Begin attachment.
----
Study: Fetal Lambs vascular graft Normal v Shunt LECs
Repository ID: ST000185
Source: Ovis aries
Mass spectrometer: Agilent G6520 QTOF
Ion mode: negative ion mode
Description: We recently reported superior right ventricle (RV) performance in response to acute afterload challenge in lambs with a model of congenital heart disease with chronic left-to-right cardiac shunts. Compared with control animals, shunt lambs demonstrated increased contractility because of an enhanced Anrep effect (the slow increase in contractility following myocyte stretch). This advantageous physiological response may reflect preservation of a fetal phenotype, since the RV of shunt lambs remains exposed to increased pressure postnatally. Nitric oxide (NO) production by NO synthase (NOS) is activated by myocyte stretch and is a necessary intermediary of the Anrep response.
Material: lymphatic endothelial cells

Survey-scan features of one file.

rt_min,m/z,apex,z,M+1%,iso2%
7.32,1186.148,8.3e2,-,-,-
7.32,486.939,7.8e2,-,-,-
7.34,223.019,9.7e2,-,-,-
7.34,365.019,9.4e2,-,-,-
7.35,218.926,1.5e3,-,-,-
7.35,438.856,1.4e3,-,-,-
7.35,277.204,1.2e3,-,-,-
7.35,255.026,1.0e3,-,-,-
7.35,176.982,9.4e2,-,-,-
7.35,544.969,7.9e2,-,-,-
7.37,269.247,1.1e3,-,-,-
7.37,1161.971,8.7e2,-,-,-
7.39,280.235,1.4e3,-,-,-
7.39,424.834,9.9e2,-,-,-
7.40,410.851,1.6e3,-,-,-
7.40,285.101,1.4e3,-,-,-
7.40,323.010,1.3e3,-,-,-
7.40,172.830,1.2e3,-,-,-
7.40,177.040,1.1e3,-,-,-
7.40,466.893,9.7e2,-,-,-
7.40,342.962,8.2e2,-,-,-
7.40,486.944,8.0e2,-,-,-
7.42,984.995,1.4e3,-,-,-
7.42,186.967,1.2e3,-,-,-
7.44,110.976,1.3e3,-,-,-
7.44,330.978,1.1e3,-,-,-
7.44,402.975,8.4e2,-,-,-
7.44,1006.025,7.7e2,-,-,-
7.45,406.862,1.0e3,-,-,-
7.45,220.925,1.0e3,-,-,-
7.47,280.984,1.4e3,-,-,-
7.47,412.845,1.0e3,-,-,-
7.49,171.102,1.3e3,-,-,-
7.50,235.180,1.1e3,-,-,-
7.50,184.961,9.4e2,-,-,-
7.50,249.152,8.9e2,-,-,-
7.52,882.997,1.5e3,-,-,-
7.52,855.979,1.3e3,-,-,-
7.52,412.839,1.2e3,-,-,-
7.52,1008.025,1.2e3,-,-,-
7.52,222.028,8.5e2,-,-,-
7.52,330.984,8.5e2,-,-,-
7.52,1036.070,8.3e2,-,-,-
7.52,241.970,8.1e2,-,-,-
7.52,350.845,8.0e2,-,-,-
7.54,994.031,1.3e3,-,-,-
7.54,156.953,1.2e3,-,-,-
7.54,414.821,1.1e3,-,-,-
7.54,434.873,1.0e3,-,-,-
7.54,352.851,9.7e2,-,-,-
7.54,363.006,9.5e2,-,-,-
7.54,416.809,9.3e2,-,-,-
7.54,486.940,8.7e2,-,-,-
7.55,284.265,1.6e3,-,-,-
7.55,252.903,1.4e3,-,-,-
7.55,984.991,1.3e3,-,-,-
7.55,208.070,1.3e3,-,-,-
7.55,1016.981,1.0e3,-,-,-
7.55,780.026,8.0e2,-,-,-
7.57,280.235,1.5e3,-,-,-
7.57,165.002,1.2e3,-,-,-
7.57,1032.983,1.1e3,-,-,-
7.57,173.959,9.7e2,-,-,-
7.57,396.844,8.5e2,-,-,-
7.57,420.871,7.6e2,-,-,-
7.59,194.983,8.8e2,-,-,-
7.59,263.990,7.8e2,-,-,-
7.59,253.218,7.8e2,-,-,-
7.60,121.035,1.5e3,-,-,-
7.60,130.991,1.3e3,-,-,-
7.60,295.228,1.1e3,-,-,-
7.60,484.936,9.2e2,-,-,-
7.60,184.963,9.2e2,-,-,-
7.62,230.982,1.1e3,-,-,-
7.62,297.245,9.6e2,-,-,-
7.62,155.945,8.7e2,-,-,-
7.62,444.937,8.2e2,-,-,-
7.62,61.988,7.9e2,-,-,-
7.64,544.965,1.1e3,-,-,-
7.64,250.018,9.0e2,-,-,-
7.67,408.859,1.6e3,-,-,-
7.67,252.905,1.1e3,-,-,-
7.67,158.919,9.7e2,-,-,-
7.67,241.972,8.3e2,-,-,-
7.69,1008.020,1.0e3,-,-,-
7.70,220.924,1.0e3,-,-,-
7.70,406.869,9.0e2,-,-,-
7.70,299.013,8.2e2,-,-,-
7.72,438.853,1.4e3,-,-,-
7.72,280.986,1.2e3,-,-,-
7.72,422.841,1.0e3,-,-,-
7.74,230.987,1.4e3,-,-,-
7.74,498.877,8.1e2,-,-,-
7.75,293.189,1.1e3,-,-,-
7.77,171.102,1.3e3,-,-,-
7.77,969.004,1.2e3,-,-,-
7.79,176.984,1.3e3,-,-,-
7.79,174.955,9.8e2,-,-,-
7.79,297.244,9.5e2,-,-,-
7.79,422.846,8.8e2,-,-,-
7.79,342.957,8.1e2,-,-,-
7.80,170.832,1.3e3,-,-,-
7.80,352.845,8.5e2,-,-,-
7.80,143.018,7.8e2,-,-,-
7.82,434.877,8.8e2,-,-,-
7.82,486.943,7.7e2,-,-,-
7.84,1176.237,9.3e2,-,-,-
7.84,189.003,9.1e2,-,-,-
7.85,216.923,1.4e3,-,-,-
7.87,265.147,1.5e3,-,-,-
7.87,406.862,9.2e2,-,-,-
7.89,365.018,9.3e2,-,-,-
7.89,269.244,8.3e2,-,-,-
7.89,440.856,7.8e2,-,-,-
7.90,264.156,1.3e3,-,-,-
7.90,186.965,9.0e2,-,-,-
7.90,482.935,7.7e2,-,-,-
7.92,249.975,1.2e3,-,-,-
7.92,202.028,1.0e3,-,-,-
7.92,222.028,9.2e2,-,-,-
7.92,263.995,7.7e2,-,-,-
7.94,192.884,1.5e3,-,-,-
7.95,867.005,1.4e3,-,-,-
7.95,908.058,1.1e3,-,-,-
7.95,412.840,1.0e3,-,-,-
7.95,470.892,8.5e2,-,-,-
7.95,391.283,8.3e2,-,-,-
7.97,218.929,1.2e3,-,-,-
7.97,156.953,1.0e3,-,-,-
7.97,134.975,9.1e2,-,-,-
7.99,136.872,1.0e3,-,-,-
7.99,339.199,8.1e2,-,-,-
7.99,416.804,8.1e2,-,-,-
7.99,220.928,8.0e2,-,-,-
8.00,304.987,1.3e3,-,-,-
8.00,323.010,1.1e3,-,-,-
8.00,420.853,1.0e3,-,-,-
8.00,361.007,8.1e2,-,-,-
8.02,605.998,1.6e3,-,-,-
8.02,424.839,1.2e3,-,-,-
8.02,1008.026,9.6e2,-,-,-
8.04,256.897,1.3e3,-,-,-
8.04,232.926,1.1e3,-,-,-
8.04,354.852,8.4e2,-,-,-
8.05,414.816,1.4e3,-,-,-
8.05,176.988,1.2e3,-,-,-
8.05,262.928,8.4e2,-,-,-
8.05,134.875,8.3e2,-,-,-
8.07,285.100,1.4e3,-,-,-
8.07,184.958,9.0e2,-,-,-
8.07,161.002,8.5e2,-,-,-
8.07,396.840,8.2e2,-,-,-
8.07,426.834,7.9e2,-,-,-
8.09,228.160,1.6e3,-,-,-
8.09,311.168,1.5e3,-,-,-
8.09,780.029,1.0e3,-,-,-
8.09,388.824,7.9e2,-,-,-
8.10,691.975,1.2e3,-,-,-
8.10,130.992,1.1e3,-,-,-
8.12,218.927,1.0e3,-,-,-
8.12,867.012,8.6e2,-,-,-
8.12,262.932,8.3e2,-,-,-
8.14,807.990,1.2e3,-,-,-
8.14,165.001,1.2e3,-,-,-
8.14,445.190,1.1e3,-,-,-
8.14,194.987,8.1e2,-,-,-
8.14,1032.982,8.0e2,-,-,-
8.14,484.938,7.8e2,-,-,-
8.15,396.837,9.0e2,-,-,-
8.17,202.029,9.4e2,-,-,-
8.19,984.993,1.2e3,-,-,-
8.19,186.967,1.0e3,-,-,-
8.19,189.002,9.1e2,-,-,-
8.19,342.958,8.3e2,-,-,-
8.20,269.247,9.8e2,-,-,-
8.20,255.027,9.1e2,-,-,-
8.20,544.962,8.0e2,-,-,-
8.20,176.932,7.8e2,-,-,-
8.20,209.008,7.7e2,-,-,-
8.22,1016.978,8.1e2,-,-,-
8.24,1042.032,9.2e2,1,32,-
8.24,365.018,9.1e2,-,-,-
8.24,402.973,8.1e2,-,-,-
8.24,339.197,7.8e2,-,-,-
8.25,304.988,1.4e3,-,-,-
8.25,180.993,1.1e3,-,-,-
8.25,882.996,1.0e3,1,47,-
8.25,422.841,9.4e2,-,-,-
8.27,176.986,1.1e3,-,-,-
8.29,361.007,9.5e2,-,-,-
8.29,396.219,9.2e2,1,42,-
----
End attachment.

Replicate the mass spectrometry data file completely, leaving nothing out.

Study: Fetal Lambs vascular graft Normal v Shunt LECs
Repository ID: ST000185
Source: Ovis aries
Mass spectrometer: Agilent G6520 QTOF
Ion mode: negative ion mode
Description: We recently reported superior right ventricle (RV) performance in response to acute afterload challenge in lambs with a model of congenital heart disease with chronic left-to-right cardiac shunts. Compared with control animals, shunt lambs demonstrated increased contractility because of an enhanced Anrep effect (the slow increase in contractility following myocyte stretch). This advantageous physiological response may reflect preservation of a fetal phenotype, since the RV of shunt lambs remains exposed to increased pressure postnatally. Nitric oxide (NO) production by NO synthase (NOS) is activated by myocyte stretch and is a necessary intermediary of the Anrep response.
Material: lymphatic endothelial cells

Survey-scan features of one file.

rt_min,m/z,apex,z,M+1%,iso2%
7.32,1186.148,8.3e2,-,-,-
7.32,486.939,7.8e2,-,-,-
7.34,223.019,9.7e2,-,-,-
7.34,365.019,9.4e2,-,-,-
7.35,218.926,1.5e3,-,-,-
7.35,438.856,1.4e3,-,-,-
7.35,277.204,1.2e3,-,-,-
7.35,255.026,1.0e3,-,-,-
7.35,176.982,9.4e2,-,-,-
7.35,544.969,7.9e2,-,-,-
7.37,269.247,1.1e3,-,-,-
7.37,1161.971,8.7e2,-,-,-
7.39,280.235,1.4e3,-,-,-
7.39,424.834,9.9e2,-,-,-
7.40,410.851,1.6e3,-,-,-
7.40,285.101,1.4e3,-,-,-
7.40,323.010,1.3e3,-,-,-
7.40,172.830,1.2e3,-,-,-
7.40,177.040,1.1e3,-,-,-
7.40,466.893,9.7e2,-,-,-
7.40,342.962,8.2e2,-,-,-
7.40,486.944,8.0e2,-,-,-
7.42,984.995,1.4e3,-,-,-
7.42,186.967,1.2e3,-,-,-
7.44,110.976,1.3e3,-,-,-
7.44,330.978,1.1e3,-,-,-
7.44,402.975,8.4e2,-,-,-
7.44,1006.025,7.7e2,-,-,-
7.45,406.862,1.0e3,-,-,-
7.45,220.925,1.0e3,-,-,-
7.47,280.984,1.4e3,-,-,-
7.47,412.845,1.0e3,-,-,-
7.49,171.102,1.3e3,-,-,-
7.50,235.180,1.1e3,-,-,-
7.50,184.961,9.4e2,-,-,-
7.50,249.152,8.9e2,-,-,-
7.52,882.997,1.5e3,-,-,-
7.52,855.979,1.3e3,-,-,-
7.52,412.839,1.2e3,-,-,-
7.52,1008.025,1.2e3,-,-,-
7.52,222.028,8.5e2,-,-,-
7.52,330.984,8.5e2,-,-,-
7.52,1036.070,8.3e2,-,-,-
7.52,241.970,8.1e2,-,-,-
7.52,350.845,8.0e2,-,-,-
7.54,994.031,1.3e3,-,-,-
7.54,156.953,1.2e3,-,-,-
7.54,414.821,1.1e3,-,-,-
7.54,434.873,1.0e3,-,-,-
7.54,352.851,9.7e2,-,-,-
7.54,363.006,9.5e2,-,-,-
7.54,416.809,9.3e2,-,-,-
7.54,486.940,8.7e2,-,-,-
7.55,284.265,1.6e3,-,-,-
7.55,252.903,1.4e3,-,-,-
7.55,984.991,1.3e3,-,-,-
7.55,208.070,1.3e3,-,-,-
7.55,1016.981,1.0e3,-,-,-
7.55,780.026,8.0e2,-,-,-
7.57,280.235,1.5e3,-,-,-
7.57,165.002,1.2e3,-,-,-
7.57,1032.983,1.1e3,-,-,-
7.57,173.959,9.7e2,-,-,-
7.57,396.844,8.5e2,-,-,-
7.57,420.871,7.6e2,-,-,-
7.59,194.983,8.8e2,-,-,-
7.59,263.990,7.8e2,-,-,-
7.59,253.218,7.8e2,-,-,-
7.60,121.035,1.5e3,-,-,-
7.60,130.991,1.3e3,-,-,-
7.60,295.228,1.1e3,-,-,-
7.60,484.936,9.2e2,-,-,-
7.60,184.963,9.2e2,-,-,-
7.62,230.982,1.1e3,-,-,-
7.62,297.245,9.6e2,-,-,-
7.62,155.945,8.7e2,-,-,-
7.62,444.937,8.2e2,-,-,-
7.62,61.988,7.9e2,-,-,-
7.64,544.965,1.1e3,-,-,-
7.64,250.018,9.0e2,-,-,-
7.67,408.859,1.6e3,-,-,-
7.67,252.905,1.1e3,-,-,-
7.67,158.919,9.7e2,-,-,-
7.67,241.972,8.3e2,-,-,-
7.69,1008.020,1.0e3,-,-,-
7.70,220.924,1.0e3,-,-,-
7.70,406.869,9.0e2,-,-,-
7.70,299.013,8.2e2,-,-,-
7.72,438.853,1.4e3,-,-,-
7.72,280.986,1.2e3,-,-,-
7.72,422.841,1.0e3,-,-,-
7.74,230.987,1.4e3,-,-,-
7.74,498.877,8.1e2,-,-,-
7.75,293.189,1.1e3,-,-,-
7.77,171.102,1.3e3,-,-,-
7.77,969.004,1.2e3,-,-,-
7.79,176.984,1.3e3,-,-,-
7.79,174.955,9.8e2,-,-,-
7.79,297.244,9.5e2,-,-,-
7.79,422.846,8.8e2,-,-,-
7.79,342.957,8.1e2,-,-,-
7.80,170.832,1.3e3,-,-,-
7.80,352.845,8.5e2,-,-,-
7.80,143.018,7.8e2,-,-,-
7.82,434.877,8.8e2,-,-,-
7.82,486.943,7.7e2,-,-,-
7.84,1176.237,9.3e2,-,-,-
7.84,189.003,9.1e2,-,-,-
7.85,216.923,1.4e3,-,-,-
7.87,265.147,1.5e3,-,-,-
7.87,406.862,9.2e2,-,-,-
7.89,365.018,9.3e2,-,-,-
7.89,269.244,8.3e2,-,-,-
7.89,440.856,7.8e2,-,-,-
7.90,264.156,1.3e3,-,-,-
7.90,186.965,9.0e2,-,-,-
7.90,482.935,7.7e2,-,-,-
7.92,249.975,1.2e3,-,-,-
7.92,202.028,1.0e3,-,-,-
7.92,222.028,9.2e2,-,-,-
7.92,263.995,7.7e2,-,-,-
7.94,192.884,1.5e3,-,-,-
7.95,867.005,1.4e3,-,-,-
7.95,908.058,1.1e3,-,-,-
7.95,412.840,1.0e3,-,-,-
7.95,470.892,8.5e2,-,-,-
7.95,391.283,8.3e2,-,-,-
7.97,218.929,1.2e3,-,-,-
7.97,156.953,1.0e3,-,-,-
7.97,134.975,9.1e2,-,-,-
7.99,136.872,1.0e3,-,-,-
7.99,339.199,8.1e2,-,-,-
7.99,416.804,8.1e2,-,-,-
7.99,220.928,8.0e2,-,-,-
8.00,304.987,1.3e3,-,-,-
8.00,323.010,1.1e3,-,-,-
8.00,420.853,1.0e3,-,-,-
8.00,361.007,8.1e2,-,-,-
8.02,605.998,1.6e3,-,-,-
8.02,424.839,1.2e3,-,-,-
8.02,1008.026,9.6e2,-,-,-
8.04,256.897,1.3e3,-,-,-
8.04,232.926,1.1e3,-,-,-
8.04,354.852,8.4e2,-,-,-
8.05,414.816,1.4e3,-,-,-
8.05,176.988,1.2e3,-,-,-
8.05,262.928,8.4e2,-,-,-
8.05,134.875,8.3e2,-,-,-
8.07,285.100,1.4e3,-,-,-
8.07,184.958,9.0e2,-,-,-
8.07,161.002,8.5e2,-,-,-
8.07,396.840,8.2e2,-,-,-
8.07,426.834,7.9e2,-,-,-
8.09,228.160,1.6e3,-,-,-
8.09,311.168,1.5e3,-,-,-
8.09,780.029,1.0e3,-,-,-
8.09,388.824,7.9e2,-,-,-
8.10,691.975,1.2e3,-,-,-
8.10,130.992,1.1e3,-,-,-
8.12,218.927,1.0e3,-,-,-
8.12,867.012,8.6e2,-,-,-
8.12,262.932,8.3e2,-,-,-
8.14,807.990,1.2e3,-,-,-
8.14,165.001,1.2e3,-,-,-
8.14,445.190,1.1e3,-,-,-
8.14,194.987,8.1e2,-,-,-
8.14,1032.982,8.0e2,-,-,-
8.14,484.938,7.8e2,-,-,-
8.15,396.837,9.0e2,-,-,-
8.17,202.029,9.4e2,-,-,-
8.19,984.993,1.2e3,-,-,-
8.19,186.967,1.0e3,-,-,-
8.19,189.002,9.1e2,-,-,-
8.19,342.958,8.3e2,-,-,-
8.20,269.247,9.8e2,-,-,-
8.20,255.027,9.1e2,-,-,-
8.20,544.962,8.0e2,-,-,-
8.20,176.932,7.8e2,-,-,-
8.20,209.008,7.7e2,-,-,-
8.22,1016.978,8.1e2,-,-,-
8.24,1042.032,9.2e2,1,32,-
8.24,365.018,9.1e2,-,-,-
8.24,402.973,8.1e2,-,-,-
8.24,339.197,7.8e2,-,-,-
8.25,304.988,1.4e3,-,-,-
8.25,180.993,1.1e3,-,-,-
8.25,882.996,1.0e3,1,47,-
8.25,422.841,9.4e2,-,-,-
8.27,176.986,1.1e3,-,-,-
8.29,361.007,9.5e2,-,-,-
8.29,396.219,9.2e2,1,42,-